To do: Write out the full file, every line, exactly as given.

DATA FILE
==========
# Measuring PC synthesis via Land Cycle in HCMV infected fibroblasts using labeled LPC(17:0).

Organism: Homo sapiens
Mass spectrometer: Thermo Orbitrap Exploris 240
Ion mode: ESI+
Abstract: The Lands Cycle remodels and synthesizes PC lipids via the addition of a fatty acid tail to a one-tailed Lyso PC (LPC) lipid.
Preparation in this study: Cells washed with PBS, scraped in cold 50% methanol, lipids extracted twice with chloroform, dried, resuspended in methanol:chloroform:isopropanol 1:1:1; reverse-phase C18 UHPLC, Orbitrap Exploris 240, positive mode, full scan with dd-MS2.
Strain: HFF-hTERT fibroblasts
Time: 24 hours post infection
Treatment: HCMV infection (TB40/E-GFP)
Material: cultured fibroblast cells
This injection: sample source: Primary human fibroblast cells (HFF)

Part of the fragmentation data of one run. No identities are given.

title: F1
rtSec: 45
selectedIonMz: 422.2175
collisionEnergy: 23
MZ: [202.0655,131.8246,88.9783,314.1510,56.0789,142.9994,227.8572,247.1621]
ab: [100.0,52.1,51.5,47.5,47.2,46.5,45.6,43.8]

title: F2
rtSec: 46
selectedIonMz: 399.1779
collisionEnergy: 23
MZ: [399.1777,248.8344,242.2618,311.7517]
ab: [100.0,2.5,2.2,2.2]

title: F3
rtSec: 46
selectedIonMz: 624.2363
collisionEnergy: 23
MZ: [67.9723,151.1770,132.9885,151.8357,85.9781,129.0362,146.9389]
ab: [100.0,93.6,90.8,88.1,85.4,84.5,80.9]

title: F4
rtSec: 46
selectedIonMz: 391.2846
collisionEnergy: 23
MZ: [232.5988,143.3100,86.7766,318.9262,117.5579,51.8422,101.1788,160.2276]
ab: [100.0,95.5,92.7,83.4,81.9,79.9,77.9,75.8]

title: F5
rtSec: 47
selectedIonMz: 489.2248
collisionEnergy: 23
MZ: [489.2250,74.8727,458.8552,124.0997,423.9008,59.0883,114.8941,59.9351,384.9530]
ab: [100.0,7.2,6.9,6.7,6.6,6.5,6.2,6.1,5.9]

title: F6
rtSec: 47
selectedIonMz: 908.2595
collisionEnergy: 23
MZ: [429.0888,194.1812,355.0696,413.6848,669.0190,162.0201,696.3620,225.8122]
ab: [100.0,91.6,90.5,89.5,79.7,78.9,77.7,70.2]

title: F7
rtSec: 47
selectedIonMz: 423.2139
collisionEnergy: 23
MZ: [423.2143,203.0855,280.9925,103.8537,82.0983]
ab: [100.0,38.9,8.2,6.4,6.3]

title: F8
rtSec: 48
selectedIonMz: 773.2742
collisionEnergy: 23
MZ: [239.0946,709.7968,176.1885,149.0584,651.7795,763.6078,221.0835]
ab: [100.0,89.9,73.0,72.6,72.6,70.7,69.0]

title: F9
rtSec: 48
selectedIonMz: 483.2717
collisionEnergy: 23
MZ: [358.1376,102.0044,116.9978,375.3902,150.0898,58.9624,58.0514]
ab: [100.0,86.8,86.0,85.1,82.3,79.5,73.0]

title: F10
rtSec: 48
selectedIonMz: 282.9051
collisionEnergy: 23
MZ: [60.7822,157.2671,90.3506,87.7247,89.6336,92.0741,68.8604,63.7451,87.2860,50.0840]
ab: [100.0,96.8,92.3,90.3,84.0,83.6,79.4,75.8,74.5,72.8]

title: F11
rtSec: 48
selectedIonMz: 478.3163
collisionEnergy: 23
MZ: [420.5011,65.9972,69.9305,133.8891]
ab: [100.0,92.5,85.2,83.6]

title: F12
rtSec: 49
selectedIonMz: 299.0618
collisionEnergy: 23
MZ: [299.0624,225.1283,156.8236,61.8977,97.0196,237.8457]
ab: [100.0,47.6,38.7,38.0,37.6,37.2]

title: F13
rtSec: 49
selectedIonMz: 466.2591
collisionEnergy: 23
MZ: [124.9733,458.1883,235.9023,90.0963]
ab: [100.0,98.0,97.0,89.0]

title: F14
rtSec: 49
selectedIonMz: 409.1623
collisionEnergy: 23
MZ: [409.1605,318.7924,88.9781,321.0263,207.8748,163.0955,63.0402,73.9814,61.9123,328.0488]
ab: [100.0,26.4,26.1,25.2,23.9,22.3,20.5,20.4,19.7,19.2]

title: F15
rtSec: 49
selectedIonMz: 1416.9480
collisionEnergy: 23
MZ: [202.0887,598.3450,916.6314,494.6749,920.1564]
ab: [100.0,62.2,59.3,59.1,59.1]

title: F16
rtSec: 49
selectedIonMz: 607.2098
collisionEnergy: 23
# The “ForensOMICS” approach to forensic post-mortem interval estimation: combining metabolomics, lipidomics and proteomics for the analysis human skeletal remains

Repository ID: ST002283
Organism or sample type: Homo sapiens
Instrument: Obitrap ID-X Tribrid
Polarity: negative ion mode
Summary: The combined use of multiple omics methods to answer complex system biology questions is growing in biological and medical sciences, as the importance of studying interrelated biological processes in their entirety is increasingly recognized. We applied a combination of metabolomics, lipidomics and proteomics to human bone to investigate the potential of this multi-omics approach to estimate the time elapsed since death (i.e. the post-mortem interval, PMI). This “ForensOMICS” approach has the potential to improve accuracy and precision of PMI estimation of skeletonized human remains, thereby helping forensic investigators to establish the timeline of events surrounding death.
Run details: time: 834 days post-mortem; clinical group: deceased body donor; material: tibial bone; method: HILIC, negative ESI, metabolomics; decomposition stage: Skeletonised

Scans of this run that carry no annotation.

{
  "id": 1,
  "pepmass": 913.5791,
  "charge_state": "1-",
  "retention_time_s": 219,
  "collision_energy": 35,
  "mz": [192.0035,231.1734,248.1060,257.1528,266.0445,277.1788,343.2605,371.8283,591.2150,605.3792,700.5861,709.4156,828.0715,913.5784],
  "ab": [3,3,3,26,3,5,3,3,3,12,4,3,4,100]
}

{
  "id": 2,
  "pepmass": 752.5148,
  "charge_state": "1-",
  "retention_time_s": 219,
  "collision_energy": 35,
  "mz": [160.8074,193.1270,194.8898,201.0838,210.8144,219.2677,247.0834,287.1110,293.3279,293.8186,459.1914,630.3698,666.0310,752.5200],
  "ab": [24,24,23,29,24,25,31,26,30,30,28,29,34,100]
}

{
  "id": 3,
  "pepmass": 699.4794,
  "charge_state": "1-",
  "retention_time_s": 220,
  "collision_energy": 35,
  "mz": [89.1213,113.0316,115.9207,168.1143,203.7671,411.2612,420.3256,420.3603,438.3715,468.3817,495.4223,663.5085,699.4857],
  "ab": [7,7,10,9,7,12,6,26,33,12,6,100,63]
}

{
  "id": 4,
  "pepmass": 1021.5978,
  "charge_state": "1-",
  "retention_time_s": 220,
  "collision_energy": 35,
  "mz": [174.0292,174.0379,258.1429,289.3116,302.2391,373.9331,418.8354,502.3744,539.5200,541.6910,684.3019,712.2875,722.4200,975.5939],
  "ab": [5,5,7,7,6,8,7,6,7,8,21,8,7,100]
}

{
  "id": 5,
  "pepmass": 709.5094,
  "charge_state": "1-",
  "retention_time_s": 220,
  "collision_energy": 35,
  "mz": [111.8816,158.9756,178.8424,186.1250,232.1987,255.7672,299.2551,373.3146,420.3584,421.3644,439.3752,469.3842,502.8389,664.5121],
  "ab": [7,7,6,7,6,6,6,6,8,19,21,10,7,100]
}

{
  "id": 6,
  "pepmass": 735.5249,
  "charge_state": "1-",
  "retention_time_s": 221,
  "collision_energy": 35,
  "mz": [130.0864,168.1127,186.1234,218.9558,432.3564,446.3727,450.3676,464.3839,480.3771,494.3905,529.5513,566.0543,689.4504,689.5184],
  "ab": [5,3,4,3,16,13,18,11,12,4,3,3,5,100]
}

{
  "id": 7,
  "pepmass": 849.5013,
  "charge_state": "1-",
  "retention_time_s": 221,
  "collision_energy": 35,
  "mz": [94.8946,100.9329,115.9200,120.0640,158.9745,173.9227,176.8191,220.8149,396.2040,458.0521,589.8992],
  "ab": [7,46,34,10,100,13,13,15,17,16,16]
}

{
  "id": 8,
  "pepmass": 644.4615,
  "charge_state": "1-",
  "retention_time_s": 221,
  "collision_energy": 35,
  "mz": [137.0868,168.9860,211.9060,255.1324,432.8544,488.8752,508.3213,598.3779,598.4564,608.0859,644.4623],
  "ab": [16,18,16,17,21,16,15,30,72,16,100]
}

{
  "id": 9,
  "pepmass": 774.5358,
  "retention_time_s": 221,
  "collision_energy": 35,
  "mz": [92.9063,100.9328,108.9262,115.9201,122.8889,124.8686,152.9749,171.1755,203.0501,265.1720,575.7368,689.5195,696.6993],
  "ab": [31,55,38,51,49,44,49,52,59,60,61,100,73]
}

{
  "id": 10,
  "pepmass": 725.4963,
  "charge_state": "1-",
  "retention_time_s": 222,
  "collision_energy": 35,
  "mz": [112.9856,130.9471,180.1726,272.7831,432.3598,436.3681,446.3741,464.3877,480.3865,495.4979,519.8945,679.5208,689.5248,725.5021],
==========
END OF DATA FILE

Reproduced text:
# Measuring PC synthesis via Land Cycle in HCMV infected fibroblasts using labeled LPC(17:0).

Organism: Homo sapiens
Mass spectrometer: Thermo Orbitrap Exploris 240
Ion mode: ESI+
Abstract: The Lands Cycle remodels and synthesizes PC lipids via the addition of a fatty acid tail to a one-tailed Lyso PC (LPC) lipid.
Preparation in this study: Cells washed with PBS, scraped in cold 50% methanol, lipids extracted twice with chloroform, dried, resuspended in methanol:chloroform:isopropanol 1:1:1; reverse-phase C18 UHPLC, Orbitrap Exploris 240, positive mode, full scan with dd-MS2.
Strain: HFF-hTERT fibroblasts
Time: 24 hours post infection
Treatment: HCMV infection (TB40/E-GFP)
Material: cultured fibroblast cells
This injection: sample source: Primary human fibroblast cells (HFF)

Part of the fragmentation data of one run. No identities are given.

title: F1
rtSec: 45
selectedIonMz: 422.2175
collisionEnergy: 23
MZ: [202.0655,131.8246,88.9783,314.1510,56.0789,142.9994,227.8572,247.1621]
ab: [100.0,52.1,51.5,47.5,47.2,46.5,45.6,43.8]

title: F2
rtSec: 46
selectedIonMz: 399.1779
collisionEnergy: 23
MZ: [399.1777,248.8344,242.2618,311.7517]
ab: [100.0,2.5,2.2,2.2]

title: F3
rtSec: 46
selectedIonMz: 624.2363
collisionEnergy: 23
MZ: [67.9723,151.1770,132.9885,151.8357,85.9781,129.0362,146.9389]
ab: [100.0,93.6,90.8,88.1,85.4,84.5,80.9]

title: F4
rtSec: 46
selectedIonMz: 391.2846
collisionEnergy: 23
MZ: [232.5988,143.3100,86.7766,318.9262,117.5579,51.8422,101.1788,160.2276]
ab: [100.0,95.5,92.7,83.4,81.9,79.9,77.9,75.8]

title: F5
rtSec: 47
selectedIonMz: 489.2248
collisionEnergy: 23
MZ: [489.2250,74.8727,458.8552,124.0997,423.9008,59.0883,114.8941,59.9351,384.9530]
ab: [100.0,7.2,6.9,6.7,6.6,6.5,6.2,6.1,5.9]

title: F6
rtSec: 47
selectedIonMz: 908.2595
collisionEnergy: 23
MZ: [429.0888,194.1812,355.0696,413.6848,669.0190,162.0201,696.3620,225.8122]
ab: [100.0,91.6,90.5,89.5,79.7,78.9,77.7,70.2]

title: F7
rtSec: 47
selectedIonMz: 423.2139
collisionEnergy: 23
MZ: [423.2143,203.0855,280.9925,103.8537,82.0983]
ab: [100.0,38.9,8.2,6.4,6.3]

title: F8
rtSec: 48
selectedIonMz: 773.2742
collisionEnergy: 23
MZ: [239.0946,709.7968,176.1885,149.0584,651.7795,763.6078,221.0835]
ab: [100.0,89.9,73.0,72.6,72.6,70.7,69.0]

title: F9
rtSec: 48
selectedIonMz: 483.2717
collisionEnergy: 23
MZ: [358.1376,102.0044,116.9978,375.3902,150.0898,58.9624,58.0514]
ab: [100.0,86.8,86.0,85.1,82.3,79.5,73.0]

title: F10
rtSec: 48
selectedIonMz: 282.9051
collisionEnergy: 23
MZ: [60.7822,157.2671,90.3506,87.7247,89.6336,92.0741,68.8604,63.7451,87.2860,50.0840]
ab: [100.0,96.8,92.3,90.3,84.0,83.6,79.4,75.8,74.5,72.8]

title: F11
rtSec: 48
selectedIonMz: 478.3163
collisionEnergy: 23
MZ: [420.5011,65.9972,69.9305,133.8891]
ab: [100.0,92.5,85.2,83.6]

title: F12
rtSec: 49
selectedIonMz: 299.0618
collisionEnergy: 23
MZ: [299.0624,225.1283,156.8236,61.8977,97.0196,237.8457]
ab: [100.0,47.6,38.7,38.0,37.6,37.2]

title: F13
rtSec: 49
selectedIonMz: 466.2591
collisionEnergy: 23
MZ: [124.9733,458.1883,235.9023,90.0963]
ab: [100.0,98.0,97.0,89.0]

title: F14
rtSec: 49
selectedIonMz: 409.1623
collisionEnergy: 23
MZ: [409.1605,318.7924,88.9781,321.0263,207.8748,163.0955,63.0402,73.9814,61.9123,328.0488]
ab: [100.0,26.4,26.1,25.2,23.9,22.3,20.5,20.4,19.7,19.2]

title: F15
rtSec: 49
selectedIonMz: 1416.9480
collisionEnergy: 23
MZ: [202.0887,598.3450,916.6314,494.6749,920.1564]
ab: [100.0,62.2,59.3,59.1,59.1]

title: F16
rtSec: 49
selectedIonMz: 607.2098
collisionEnergy: 23
# The “ForensOMICS” approach to forensic post-mortem interval estimation: combining metabolomics, lipidomics and proteomics for the analysis human skeletal remains

Repository ID: ST002283
Organism or sample type: Homo sapiens
Instrument: Obitrap ID-X Tribrid
Polarity: negative ion mode
Summary: The combined use of multiple omics methods to answer complex system biology questions is growing in biological and medical sciences, as the importance of studying interrelated biological processes in their entirety is increasingly recognized. We applied a combination of metabolomics, lipidomics and proteomics to human bone to investigate the potential of this multi-omics approach to estimate the time elapsed since death (i.e. the post-mortem interval, PMI). This “ForensOMICS” approach has the potential to improve accuracy and precision of PMI estimation of skeletonized human remains, thereby helping forensic investigators to establish the timeline of events surrounding death.
Run details: time: 834 days post-mortem; clinical group: deceased body donor; material: tibial bone; method: HILIC, negative ESI, metabolomics; decomposition stage: Skeletonised

Scans of this run that carry no annotation.

{
  "id": 1,
  "pepmass": 913.5791,
  "charge_state": "1-",
  "retention_time_s": 219,
  "collision_energy": 35,
  "mz": [192.0035,231.1734,248.1060,257.1528,266.0445,277.1788,343.2605,371.8283,591.2150,605.3792,700.5861,709.4156,828.0715,913.5784],
  "ab": [3,3,3,26,3,5,3,3,3,12,4,3,4,100]
}

{
  "id": 2,
  "pepmass": 752.5148,
  "charge_state": "1-",
  "retention_time_s": 219,
  "collision_energy": 35,
  "mz": [160.8074,193.1270,194.8898,201.0838,210.8144,219.2677,247.0834,287.1110,293.3279,293.8186,459.1914,630.3698,666.0310,752.5200],
  "ab": [24,24,23,29,24,25,31,26,30,30,28,29,34,100]
}

{
  "id": 3,
  "pepmass": 699.4794,
  "charge_state": "1-",
  "retention_time_s": 220,
  "collision_energy": 35,
  "mz": [89.1213,113.0316,115.9207,168.1143,203.7671,411.2612,420.3256,420.3603,438.3715,468.3817,495.4223,663.5085,699.4857],
  "ab": [7,7,10,9,7,12,6,26,33,12,6,100,63]
}

{
  "id": 4,
  "pepmass": 1021.5978,
  "charge_state": "1-",
  "retention_time_s": 220,
  "collision_energy": 35,
  "mz": [174.0292,174.0379,258.1429,289.3116,302.2391,373.9331,418.8354,502.3744,539.5200,541.6910,684.3019,712.2875,722.4200,975.5939],
  "ab": [5,5,7,7,6,8,7,6,7,8,21,8,7,100]
}

{
  "id": 5,
  "pepmass": 709.5094,
  "charge_state": "1-",
  "retention_time_s": 220,
  "collision_energy": 35,
  "mz": [111.8816,158.9756,178.8424,186.1250,232.1987,255.7672,299.2551,373.3146,420.3584,421.3644,439.3752,469.3842,502.8389,664.5121],
  "ab": [7,7,6,7,6,6,6,6,8,19,21,10,7,100]
}

{
  "id": 6,
  "pepmass": 735.5249,
  "charge_state": "1-",
  "retention_time_s": 221,
  "collision_energy": 35,
  "mz": [130.0864,168.1127,186.1234,218.9558,432.3564,446.3727,450.3676,464.3839,480.3771,494.3905,529.5513,566.0543,689.4504,689.5184],
  "ab": [5,3,4,3,16,13,18,11,12,4,3,3,5,100]
}

{
  "id": 7,
  "pepmass": 849.5013,
  "charge_state": "1-",
  "retention_time_s": 221,
  "collision_energy": 35,
  "mz": [94.8946,100.9329,115.9200,120.0640,158.9745,173.9227,176.8191,220.8149,396.2040,458.0521,589.8992],
  "ab": [7,46,34,10,100,13,13,15,17,16,16]
}

{
  "id": 8,
  "pepmass": 644.4615,
  "charge_state": "1-",
  "retention_time_s": 221,
  "collision_energy": 35,
  "mz": [137.0868,168.9860,211.9060,255.1324,432.8544,488.8752,508.3213,598.3779,598.4564,608.0859,644.4623],
  "ab": [16,18,16,17,21,16,15,30,72,16,100]
}

{
  "id": 9,
  "pepmass": 774.5358,
  "retention_time_s": 221,
  "collision_energy": 35,
  "mz": [92.9063,100.9328,108.9262,115.9201,122.8889,124.8686,152.9749,171.1755,203.0501,265.1720,575.7368,689.5195,696.6993],
  "ab": [31,55,38,51,49,44,49,52,59,60,61,100,73]
}

{
  "id": 10,
  "pepmass": 725.4963,
  "charge_state": "1-",
  "retention_time_s": 222,
  "collision_energy": 35,
  "mz": [112.9856,130.9471,180.1726,272.7831,432.3598,436.3681,446.3741,464.3877,480.3865,495.4979,519.8945,679.5208,689.5248,725.5021],